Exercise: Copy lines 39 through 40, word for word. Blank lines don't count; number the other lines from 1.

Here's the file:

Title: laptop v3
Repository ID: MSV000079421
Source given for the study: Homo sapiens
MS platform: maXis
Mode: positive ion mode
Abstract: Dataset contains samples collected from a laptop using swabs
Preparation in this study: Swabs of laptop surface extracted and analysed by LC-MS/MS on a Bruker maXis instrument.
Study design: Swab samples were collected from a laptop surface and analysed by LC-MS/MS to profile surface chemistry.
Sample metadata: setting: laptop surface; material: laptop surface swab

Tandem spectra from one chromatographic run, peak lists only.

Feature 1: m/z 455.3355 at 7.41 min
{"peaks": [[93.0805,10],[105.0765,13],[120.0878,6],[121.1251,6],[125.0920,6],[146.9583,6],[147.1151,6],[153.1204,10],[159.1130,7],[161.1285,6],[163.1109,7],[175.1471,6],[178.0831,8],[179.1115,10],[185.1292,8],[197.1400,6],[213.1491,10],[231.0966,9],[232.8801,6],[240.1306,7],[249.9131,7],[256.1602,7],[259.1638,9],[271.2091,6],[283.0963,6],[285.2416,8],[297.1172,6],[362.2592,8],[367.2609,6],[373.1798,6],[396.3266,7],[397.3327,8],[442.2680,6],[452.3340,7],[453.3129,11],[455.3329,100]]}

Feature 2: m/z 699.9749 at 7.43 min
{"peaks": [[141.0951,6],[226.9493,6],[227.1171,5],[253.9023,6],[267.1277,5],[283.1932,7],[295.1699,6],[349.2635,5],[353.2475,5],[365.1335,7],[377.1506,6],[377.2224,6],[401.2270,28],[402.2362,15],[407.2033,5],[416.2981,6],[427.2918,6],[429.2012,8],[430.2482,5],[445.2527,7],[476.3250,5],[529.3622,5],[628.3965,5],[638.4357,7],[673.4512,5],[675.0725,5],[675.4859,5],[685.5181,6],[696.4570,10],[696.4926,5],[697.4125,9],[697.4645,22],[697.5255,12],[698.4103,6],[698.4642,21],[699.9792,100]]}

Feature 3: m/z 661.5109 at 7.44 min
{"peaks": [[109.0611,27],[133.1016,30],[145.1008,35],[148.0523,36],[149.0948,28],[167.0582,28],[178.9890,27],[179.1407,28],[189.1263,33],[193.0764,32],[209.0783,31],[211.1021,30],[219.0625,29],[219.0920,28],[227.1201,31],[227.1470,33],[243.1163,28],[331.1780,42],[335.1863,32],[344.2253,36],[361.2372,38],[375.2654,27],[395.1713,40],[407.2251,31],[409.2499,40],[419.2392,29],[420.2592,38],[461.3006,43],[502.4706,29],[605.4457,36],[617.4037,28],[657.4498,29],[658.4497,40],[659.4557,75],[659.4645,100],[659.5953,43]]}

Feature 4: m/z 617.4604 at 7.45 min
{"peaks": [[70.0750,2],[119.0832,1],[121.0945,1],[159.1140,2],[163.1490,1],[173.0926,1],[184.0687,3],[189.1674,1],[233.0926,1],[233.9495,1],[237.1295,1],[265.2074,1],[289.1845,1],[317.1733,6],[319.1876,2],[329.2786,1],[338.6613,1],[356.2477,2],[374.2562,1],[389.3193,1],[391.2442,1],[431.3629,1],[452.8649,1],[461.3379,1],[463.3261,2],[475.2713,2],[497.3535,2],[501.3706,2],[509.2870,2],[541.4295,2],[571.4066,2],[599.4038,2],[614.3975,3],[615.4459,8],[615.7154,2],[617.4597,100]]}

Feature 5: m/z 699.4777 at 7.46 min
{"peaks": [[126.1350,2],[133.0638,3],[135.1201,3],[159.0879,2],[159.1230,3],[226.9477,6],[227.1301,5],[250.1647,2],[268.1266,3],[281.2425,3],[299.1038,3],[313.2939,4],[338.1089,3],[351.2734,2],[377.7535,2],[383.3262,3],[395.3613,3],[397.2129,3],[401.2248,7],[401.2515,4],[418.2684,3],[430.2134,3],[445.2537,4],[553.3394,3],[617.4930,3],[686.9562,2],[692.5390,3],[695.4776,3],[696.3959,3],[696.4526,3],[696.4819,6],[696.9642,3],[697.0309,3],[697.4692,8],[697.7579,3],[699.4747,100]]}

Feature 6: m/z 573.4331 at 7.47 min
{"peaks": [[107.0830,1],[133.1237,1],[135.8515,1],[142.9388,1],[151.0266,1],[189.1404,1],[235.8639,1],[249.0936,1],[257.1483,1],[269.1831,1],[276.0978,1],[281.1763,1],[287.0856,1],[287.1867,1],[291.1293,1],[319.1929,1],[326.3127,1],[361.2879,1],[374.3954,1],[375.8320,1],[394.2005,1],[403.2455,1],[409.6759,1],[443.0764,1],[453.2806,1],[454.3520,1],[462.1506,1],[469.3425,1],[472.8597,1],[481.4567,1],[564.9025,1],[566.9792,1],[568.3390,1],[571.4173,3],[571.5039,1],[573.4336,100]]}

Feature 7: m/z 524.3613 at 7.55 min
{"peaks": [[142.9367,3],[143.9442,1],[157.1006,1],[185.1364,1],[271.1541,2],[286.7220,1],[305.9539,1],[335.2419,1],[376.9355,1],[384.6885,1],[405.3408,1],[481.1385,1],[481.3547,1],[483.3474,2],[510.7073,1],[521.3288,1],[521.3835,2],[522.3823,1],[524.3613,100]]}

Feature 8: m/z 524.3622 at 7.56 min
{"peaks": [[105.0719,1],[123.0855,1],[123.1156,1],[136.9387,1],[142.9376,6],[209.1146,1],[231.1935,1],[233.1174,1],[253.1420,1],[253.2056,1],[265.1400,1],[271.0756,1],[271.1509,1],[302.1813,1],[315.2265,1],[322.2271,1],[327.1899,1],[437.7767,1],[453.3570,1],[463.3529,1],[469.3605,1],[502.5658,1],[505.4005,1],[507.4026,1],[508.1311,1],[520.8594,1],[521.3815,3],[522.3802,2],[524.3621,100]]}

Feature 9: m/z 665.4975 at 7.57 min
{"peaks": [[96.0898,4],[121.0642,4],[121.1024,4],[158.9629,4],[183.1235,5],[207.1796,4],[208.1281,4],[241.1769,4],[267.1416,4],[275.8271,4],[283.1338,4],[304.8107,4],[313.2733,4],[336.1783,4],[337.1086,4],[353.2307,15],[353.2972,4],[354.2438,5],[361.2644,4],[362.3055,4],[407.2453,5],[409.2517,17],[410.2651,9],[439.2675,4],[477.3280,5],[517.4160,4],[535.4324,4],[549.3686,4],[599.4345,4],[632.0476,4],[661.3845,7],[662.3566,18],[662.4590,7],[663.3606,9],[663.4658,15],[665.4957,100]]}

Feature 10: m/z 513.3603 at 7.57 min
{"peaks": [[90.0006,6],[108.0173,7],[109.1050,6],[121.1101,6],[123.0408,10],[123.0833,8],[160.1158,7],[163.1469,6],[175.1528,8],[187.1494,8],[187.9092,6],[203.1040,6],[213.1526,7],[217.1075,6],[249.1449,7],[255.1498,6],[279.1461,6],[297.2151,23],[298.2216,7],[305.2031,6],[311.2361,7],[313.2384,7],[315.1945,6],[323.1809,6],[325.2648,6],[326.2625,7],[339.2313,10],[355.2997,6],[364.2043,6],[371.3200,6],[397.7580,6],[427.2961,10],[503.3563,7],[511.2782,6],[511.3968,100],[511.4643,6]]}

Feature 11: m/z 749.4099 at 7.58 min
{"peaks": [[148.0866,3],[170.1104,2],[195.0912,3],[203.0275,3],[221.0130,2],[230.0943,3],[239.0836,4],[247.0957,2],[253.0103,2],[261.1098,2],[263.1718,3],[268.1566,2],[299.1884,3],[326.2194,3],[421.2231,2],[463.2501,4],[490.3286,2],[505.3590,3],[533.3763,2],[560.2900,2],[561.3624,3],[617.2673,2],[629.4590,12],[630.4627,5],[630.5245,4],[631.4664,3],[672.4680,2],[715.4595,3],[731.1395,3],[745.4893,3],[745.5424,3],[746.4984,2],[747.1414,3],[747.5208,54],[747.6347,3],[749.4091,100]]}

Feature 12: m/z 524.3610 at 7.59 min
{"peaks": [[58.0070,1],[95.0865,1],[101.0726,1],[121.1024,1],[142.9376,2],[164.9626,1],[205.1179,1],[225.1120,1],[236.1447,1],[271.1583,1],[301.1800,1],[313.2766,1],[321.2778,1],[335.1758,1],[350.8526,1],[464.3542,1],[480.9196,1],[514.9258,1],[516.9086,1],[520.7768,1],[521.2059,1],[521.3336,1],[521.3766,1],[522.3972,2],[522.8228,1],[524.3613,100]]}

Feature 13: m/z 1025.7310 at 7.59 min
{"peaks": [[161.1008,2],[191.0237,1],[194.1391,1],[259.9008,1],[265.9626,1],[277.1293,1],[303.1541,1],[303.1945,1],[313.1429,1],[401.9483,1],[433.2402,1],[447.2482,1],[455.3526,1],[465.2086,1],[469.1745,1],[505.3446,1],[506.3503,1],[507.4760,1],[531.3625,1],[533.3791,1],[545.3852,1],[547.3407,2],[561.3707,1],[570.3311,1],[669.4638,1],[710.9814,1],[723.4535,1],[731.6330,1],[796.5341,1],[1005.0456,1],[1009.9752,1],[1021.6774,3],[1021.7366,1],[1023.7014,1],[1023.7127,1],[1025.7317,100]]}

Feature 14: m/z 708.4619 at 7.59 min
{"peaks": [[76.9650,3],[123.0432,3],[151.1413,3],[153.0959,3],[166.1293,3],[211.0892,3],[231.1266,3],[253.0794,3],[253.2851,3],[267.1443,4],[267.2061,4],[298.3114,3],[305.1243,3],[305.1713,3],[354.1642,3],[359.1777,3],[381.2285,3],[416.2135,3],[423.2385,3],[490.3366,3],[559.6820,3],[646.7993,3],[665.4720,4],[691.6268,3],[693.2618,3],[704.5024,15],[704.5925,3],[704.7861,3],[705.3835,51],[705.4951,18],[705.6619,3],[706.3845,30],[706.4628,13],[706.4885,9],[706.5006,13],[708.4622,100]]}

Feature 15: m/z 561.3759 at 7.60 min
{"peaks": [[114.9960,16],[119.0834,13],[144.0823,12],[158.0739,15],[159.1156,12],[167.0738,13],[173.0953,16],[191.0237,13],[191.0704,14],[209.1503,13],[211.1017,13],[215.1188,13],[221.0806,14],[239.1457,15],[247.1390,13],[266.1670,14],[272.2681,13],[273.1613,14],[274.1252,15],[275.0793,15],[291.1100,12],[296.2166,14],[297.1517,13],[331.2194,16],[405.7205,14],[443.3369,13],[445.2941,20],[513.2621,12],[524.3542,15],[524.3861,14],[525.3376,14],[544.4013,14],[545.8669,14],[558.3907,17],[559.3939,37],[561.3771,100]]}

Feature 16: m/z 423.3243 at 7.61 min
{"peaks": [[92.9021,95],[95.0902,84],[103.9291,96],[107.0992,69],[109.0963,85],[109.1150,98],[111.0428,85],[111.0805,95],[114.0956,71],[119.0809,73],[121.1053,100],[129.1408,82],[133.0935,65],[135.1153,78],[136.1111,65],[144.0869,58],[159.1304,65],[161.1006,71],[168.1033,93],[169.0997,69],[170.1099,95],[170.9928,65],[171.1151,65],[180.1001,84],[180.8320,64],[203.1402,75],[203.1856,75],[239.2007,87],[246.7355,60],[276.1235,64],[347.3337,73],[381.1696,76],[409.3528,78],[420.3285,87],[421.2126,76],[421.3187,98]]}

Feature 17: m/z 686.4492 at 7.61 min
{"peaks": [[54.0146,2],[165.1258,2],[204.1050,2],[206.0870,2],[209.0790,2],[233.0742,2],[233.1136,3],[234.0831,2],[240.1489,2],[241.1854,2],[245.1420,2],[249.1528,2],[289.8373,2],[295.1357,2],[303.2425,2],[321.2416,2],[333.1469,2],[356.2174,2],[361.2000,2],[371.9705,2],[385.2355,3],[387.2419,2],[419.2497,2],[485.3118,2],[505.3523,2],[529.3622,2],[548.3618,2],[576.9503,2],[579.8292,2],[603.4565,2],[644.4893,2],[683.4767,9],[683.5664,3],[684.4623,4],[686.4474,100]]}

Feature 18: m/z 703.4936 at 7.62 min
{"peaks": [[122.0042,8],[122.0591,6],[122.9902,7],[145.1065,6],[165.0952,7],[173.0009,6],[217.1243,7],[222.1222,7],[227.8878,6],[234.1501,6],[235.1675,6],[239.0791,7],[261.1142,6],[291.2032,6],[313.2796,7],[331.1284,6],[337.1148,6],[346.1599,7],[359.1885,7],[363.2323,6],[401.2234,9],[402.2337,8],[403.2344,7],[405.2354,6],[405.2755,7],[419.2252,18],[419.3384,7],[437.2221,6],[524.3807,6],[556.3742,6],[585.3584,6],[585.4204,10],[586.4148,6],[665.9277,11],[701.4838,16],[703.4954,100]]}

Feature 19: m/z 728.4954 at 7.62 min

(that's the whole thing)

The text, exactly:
Feature 15: m/z 561.3759 at 7.60 min
{"peaks": [[114.9960,16],[119.0834,13],[144.0823,12],[158.0739,15],[159.1156,12],[167.0738,13],[173.0953,16],[191.0237,13],[191.0704,14],[209.1503,13],[211.1017,13],[215.1188,13],[221.0806,14],[239.1457,15],[247.1390,13],[266.1670,14],[272.2681,13],[273.1613,14],[274.1252,15],[275.0793,15],[291.1100,12],[296.2166,14],[297.1517,13],[331.2194,16],[405.7205,14],[443.3369,13],[445.2941,20],[513.2621,12],[524.3542,15],[524.3861,14],[525.3376,14],[544.4013,14],[545.8669,14],[558.3907,17],[559.3939,37],[561.3771,100]]}